why (and this is addressed to all factions of the edition wars) do you people insist that everything is all-or-nothing in any particular direction, when the BASIC IDEA of d&d next is that it should be more smoothly customizable than essentially any previous version of the rules?  all day, every day, you argue and complain and fight tooth and nail over what is the "best" or "right" way to do something (or, more often, what is the "worst" and "wrong" way), when each and every one of you has (and has always had) the freedom to make these decisions at your own dang'd table!



In theory, I agree with you. In details...
There is no "right way" or "wrong way" - but for ONE thing only in 5E : how modularity will be managed. What will be modular - and how modules will be made and used.
If the Core defines elements that are present in every games, and modules then may be grafted on this core, then everything that could, or should be, a module - because players don't agree on what they want from the game - must be out of the core.

Granted, we don't know exactly how the current playtest is "built" : is it the core rules ? Or a combination of core rules AND a given series of modules ( the "old school"module from the character sheets)?
If they are the core, then there are many things that are dividing for the community. Fighter ridiculousness. Vancian wizards. Player skill emphasis. Rudimentary combat. And so on. Not that they are wrong, just that they are not for everybody, just for one subset of players.
If they are a module, then there is no problem.
That's why we NEED, ansolutely NEED to see modules in action in future playtest, and as soon as possible. We NEED to see a playtest with core rules, and old school module rules, and "4E module" rules, and be able to test if it works well in each combination.

But this is the theory. Mearls already confirmed that modules won't be exactly what we expected. Magic system is not a module - specific classes are linked to a specific magic subsystem, making the classes themselves modules, with all the consequences it can have. And Wizards/Vancian is Core. Conversely, "Dumb Fighter + player improvization" is Core, with possible module grafting.
So there is a lot of doubt, for many of us, about the whole "modularity" concept - in fact the name "module" seems to only be what other editions would have called "optional rules and classes", not what we hoped : alternative rules for the same things that you can combine according to your taste, like having all spellcasters being vancian OR AEDU or something else if you wanted so. Or having Martial classes bieng, or not, mechanically as rich as spellcasters, according to your tastes.

We still NEED to see modules at work - but they already don't look anymore as the solution they were meant to be to the problem of how many different ways there are to like playing D&D. Because it seems a lot of the choices that the players should make themselves through modules are already made for them in the core rules. And if these choices are the ones that are important to you, well, you are NOT happy with the core rules - and the game. Either because it is too much 4E-y, or because it is not enough, you will see both opinions here.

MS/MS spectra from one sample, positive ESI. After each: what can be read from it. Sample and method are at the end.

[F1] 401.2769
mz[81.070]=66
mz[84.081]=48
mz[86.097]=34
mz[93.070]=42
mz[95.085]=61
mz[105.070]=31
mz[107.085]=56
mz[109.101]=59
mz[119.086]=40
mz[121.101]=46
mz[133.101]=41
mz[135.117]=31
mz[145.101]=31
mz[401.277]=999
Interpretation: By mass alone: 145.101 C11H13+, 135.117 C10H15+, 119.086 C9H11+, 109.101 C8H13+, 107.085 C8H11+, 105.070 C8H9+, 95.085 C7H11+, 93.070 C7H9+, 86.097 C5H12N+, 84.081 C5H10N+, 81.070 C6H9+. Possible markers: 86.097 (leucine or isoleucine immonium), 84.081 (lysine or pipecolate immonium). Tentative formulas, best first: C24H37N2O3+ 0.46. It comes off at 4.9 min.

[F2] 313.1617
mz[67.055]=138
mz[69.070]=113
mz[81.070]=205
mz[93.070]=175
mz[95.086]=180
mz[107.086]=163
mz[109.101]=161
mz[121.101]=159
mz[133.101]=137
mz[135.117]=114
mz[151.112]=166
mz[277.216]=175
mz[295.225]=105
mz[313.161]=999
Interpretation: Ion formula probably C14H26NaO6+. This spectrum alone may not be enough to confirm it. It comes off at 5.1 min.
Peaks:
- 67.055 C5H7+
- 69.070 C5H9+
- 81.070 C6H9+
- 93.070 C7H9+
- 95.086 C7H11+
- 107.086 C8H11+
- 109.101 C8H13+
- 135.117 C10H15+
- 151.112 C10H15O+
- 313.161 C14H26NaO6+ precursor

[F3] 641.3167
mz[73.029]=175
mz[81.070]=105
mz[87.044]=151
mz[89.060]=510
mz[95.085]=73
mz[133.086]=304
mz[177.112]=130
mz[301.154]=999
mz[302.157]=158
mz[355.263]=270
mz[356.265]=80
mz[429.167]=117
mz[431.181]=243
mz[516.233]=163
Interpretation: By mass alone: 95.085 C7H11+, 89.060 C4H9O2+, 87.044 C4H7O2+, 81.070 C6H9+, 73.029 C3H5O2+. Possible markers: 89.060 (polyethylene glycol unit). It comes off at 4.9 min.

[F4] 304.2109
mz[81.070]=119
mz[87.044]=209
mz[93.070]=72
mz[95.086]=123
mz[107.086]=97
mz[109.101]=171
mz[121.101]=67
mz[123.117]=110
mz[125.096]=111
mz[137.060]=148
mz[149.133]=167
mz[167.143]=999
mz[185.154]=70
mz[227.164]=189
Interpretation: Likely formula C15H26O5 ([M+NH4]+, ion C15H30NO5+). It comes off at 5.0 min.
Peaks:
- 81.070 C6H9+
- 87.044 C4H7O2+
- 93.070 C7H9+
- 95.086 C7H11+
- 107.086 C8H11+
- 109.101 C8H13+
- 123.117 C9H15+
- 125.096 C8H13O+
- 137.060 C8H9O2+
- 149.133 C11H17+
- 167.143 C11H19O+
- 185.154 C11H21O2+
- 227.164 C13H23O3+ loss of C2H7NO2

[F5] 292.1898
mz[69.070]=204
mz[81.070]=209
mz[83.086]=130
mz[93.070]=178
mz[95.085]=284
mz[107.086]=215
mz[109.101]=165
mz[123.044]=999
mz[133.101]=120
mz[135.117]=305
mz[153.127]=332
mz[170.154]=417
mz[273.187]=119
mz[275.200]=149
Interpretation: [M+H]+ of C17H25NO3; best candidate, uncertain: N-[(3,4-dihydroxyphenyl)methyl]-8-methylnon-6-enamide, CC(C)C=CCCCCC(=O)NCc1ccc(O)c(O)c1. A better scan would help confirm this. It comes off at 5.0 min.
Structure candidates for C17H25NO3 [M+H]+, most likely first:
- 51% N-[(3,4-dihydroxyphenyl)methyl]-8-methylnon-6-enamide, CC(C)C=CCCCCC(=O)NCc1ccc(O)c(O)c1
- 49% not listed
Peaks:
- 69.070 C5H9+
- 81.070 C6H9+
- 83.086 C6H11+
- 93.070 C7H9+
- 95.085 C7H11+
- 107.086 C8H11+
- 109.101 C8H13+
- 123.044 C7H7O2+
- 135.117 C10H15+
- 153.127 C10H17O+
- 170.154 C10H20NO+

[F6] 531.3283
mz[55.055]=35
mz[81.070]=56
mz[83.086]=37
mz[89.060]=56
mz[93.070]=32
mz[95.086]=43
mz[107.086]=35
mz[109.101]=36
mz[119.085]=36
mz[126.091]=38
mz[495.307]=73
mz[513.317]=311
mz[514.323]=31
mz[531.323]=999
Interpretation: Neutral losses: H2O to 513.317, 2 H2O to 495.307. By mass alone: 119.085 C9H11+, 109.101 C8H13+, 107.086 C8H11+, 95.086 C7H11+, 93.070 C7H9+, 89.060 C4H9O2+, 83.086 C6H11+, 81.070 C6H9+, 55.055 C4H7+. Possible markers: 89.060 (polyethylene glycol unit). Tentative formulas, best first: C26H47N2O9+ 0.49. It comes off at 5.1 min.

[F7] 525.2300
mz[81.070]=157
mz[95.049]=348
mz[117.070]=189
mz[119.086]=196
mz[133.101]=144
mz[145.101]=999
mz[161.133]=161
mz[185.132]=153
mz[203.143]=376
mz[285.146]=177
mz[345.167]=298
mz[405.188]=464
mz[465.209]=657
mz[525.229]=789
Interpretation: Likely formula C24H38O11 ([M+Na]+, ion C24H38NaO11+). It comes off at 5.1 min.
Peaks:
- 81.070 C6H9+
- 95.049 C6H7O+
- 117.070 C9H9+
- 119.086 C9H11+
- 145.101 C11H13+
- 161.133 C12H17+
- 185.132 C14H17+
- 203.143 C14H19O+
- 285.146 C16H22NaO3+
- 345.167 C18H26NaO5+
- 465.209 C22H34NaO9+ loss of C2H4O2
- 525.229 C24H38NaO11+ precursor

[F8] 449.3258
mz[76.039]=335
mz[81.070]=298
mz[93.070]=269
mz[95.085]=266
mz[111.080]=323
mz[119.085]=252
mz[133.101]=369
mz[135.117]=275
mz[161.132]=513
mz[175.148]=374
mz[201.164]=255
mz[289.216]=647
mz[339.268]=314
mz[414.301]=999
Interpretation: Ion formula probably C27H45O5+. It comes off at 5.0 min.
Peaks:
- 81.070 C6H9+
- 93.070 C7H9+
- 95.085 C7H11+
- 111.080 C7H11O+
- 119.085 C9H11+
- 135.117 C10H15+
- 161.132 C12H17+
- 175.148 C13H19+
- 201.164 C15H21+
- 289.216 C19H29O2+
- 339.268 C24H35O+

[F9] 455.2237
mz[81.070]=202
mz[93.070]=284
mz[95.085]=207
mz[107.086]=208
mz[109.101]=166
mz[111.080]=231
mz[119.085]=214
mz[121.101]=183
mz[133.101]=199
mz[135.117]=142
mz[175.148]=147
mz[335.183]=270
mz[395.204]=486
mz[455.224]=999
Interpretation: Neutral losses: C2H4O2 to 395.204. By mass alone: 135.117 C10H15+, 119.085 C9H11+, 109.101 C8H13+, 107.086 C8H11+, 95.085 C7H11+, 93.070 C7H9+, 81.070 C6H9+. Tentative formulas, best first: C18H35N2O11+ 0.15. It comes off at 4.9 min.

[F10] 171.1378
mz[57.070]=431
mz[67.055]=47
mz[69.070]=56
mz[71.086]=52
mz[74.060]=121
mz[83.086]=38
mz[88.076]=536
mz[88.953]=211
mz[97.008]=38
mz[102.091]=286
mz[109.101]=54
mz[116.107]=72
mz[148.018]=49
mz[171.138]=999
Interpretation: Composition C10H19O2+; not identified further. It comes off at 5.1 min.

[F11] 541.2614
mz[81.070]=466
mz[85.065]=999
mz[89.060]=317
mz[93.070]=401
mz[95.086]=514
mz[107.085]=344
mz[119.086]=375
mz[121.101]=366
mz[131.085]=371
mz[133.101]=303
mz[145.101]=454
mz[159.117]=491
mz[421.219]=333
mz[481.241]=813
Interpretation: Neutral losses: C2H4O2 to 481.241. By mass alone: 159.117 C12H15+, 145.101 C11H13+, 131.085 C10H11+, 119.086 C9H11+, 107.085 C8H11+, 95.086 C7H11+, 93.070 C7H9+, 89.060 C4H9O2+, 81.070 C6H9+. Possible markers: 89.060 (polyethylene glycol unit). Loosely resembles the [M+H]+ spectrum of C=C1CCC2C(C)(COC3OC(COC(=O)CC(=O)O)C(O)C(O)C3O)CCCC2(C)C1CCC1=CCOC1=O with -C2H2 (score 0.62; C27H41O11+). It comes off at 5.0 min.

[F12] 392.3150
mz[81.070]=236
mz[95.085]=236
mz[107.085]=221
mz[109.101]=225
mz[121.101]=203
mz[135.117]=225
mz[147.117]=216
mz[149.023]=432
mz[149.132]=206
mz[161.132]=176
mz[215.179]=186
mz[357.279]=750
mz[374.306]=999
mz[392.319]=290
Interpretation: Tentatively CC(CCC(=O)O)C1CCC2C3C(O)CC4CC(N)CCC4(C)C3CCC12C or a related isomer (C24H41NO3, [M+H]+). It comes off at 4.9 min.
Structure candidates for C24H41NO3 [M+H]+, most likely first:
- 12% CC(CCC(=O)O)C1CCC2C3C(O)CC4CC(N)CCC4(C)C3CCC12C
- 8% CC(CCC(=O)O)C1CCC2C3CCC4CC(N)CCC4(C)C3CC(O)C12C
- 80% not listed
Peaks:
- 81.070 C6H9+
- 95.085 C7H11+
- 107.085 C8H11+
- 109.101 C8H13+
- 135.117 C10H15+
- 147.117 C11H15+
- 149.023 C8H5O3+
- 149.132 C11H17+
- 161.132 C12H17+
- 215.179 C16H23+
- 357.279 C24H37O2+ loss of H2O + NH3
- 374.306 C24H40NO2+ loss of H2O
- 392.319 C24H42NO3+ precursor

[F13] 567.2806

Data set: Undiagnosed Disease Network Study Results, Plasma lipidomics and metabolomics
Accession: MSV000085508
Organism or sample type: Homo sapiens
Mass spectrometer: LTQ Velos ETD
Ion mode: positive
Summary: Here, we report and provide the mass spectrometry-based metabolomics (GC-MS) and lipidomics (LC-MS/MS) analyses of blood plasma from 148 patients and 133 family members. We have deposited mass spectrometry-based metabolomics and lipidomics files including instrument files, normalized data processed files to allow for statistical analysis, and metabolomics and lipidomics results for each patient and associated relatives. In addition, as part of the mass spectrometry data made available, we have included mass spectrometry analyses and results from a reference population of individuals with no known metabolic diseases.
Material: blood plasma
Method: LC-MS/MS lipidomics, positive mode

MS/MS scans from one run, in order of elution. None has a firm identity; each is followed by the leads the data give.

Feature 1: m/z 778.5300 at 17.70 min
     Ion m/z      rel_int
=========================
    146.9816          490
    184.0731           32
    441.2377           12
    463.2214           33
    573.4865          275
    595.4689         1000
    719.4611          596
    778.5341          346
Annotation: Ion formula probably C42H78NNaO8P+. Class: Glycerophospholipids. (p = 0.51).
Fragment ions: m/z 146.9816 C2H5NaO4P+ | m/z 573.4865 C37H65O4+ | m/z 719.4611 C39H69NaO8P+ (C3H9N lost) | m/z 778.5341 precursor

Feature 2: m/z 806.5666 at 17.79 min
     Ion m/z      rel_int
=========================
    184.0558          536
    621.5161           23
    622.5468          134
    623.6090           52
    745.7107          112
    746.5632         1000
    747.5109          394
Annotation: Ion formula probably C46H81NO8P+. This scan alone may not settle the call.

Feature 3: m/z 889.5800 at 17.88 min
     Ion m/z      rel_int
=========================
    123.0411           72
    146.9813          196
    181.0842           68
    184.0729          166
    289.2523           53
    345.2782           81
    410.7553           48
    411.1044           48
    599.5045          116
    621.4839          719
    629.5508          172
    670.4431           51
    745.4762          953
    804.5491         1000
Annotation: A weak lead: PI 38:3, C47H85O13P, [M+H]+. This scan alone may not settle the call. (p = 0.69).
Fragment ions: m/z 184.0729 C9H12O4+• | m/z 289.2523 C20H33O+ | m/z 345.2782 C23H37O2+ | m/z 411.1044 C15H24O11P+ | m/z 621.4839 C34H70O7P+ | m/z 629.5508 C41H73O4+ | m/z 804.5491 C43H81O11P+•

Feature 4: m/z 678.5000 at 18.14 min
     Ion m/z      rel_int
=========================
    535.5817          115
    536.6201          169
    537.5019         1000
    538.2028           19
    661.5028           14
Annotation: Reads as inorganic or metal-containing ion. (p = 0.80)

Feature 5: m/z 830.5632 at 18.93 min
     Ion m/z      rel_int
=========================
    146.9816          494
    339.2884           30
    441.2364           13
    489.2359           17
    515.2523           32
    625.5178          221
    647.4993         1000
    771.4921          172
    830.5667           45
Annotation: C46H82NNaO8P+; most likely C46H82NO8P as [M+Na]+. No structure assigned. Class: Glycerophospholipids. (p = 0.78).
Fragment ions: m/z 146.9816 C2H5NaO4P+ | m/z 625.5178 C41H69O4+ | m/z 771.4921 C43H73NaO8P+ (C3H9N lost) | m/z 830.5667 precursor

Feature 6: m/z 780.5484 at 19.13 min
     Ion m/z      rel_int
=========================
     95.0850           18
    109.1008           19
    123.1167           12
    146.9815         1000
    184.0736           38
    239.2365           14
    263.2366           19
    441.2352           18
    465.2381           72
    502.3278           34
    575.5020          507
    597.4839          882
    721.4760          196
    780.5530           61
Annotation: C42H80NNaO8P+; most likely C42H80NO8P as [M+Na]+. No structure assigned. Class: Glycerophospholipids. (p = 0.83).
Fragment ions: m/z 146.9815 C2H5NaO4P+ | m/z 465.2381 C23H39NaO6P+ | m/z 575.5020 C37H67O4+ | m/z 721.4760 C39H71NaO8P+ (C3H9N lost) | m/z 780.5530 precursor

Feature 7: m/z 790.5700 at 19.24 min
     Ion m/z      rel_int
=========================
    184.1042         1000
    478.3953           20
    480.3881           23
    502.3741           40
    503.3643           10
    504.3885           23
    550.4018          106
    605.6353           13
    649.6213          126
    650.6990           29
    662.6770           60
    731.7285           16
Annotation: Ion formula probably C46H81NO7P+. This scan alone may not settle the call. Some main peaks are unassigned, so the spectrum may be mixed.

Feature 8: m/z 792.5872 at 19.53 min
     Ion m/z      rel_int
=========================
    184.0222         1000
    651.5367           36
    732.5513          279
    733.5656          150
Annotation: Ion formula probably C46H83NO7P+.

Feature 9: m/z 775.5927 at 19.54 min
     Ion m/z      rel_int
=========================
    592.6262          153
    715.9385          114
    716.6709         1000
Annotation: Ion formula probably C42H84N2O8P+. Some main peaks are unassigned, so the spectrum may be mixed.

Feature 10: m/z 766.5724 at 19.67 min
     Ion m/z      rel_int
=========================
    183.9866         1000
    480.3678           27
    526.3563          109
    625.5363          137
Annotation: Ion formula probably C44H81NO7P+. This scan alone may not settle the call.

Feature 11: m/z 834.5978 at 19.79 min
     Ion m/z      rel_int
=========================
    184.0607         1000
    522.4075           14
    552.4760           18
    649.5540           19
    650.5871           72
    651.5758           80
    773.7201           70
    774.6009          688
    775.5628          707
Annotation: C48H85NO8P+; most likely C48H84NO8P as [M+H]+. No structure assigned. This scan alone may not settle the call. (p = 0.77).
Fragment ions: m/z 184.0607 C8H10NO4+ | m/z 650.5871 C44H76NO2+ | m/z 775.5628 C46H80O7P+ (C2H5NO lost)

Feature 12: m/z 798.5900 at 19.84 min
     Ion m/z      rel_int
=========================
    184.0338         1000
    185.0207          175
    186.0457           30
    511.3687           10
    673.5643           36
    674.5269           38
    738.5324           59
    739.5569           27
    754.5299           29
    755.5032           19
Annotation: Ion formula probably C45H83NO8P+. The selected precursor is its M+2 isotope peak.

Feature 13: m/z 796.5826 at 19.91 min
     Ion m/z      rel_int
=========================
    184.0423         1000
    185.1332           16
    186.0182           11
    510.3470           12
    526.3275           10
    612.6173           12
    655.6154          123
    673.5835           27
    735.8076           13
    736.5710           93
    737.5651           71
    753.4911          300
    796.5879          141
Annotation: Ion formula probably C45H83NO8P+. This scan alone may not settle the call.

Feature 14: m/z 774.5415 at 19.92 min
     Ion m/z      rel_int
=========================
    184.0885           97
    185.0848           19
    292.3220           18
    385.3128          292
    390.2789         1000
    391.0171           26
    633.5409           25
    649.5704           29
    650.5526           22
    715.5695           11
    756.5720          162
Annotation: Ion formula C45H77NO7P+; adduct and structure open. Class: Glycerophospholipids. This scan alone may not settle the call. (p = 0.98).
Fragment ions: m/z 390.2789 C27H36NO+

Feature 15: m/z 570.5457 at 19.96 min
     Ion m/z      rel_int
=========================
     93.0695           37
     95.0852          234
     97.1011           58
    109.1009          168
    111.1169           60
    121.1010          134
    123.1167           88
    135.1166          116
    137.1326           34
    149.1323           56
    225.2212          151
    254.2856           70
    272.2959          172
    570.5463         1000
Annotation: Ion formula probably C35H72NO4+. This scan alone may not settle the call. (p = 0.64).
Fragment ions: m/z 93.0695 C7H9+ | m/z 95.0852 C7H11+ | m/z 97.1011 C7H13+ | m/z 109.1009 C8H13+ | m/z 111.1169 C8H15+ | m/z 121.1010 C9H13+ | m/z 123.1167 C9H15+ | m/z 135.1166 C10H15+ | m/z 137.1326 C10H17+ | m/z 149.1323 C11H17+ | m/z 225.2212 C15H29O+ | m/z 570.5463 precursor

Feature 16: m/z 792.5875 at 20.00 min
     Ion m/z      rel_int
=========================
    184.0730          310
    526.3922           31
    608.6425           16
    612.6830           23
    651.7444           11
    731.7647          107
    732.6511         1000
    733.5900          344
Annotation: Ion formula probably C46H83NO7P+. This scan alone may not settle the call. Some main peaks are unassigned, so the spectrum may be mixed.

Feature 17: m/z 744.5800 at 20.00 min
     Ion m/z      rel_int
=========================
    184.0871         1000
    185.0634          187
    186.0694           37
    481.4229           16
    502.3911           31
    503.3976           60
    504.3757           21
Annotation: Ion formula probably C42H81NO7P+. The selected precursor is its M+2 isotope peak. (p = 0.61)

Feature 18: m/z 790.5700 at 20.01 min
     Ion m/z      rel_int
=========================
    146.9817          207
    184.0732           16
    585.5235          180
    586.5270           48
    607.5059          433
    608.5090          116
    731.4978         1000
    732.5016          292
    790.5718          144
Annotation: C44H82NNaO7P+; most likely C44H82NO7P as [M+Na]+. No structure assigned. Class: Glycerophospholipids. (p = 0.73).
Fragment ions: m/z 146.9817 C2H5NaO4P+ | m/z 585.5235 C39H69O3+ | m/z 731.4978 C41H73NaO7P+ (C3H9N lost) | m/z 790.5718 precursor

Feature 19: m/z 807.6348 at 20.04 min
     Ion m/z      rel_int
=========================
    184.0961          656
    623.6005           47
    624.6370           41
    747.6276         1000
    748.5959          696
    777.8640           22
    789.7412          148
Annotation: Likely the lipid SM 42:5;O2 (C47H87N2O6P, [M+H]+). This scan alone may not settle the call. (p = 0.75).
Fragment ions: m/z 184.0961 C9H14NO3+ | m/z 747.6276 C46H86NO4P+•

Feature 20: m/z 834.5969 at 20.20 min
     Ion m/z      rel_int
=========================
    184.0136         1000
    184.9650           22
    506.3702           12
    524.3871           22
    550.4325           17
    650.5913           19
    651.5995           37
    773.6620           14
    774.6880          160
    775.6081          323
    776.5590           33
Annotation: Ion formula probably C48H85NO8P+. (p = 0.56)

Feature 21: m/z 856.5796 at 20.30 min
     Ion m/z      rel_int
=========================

Wait and see? Yes. But what we see now does not presage well of what we will see later. It looks like a missed opportunity to really make a true modular D&D. It rather feels like building a D&D version for a specific subset of players, and then trying to graft on it things that can make it more palatable to other subsets, and I don't think it is a good idea.
If you don't like fish soup, you can add all the spices you want in it, the result will still be fish soup.

Remember Tunnel Seventeen !
The probem right now is twofold. 

The first is 4e fans were spoiled. One audience got everything they wanted out of 4e, all the changes they'd always wanted, such as the removal of vancian and addition of powers to the fighter. All their complaints were answered at the cost of about half the playing audience.

Now WotC s taking a middle ground approach, giving both sides something. Which sucks if you had been getting everything and now only get half. Which leads us to the second part of the problem: we've only seen one half. No non-Vancian casters and no fighter maneuvers. Things will quiet down when those are released.  
Before posting, ask yourself WWWS: 
What Would Wrecan Say?

5 Minute Workday

My Webcomic
Updated Tue & Thur

 

Modularity is being presented currently as merely additions to a fixed core, not subtractions or remove/replace. If they are going to insist on building things into the core skeleton of the game that I hate(Vancian magic, mother may I, 3E multiclassing), things that have consequences beyond their immediate impact to the game as a whole while limiting modularity to where it can't remove and/or replace these things(to say nothing of the deeper design consequences), why shouldn't I be angry?
...whatever
The probem right now is twofold. 

The first is 4e fans were spoiled. One audience got everything they wanted out of 4e, all the changes they'd always wanted, such as the removal of vancian and addition of powers to the fighter. All their complaints were answered at the cost of about half the playing audience.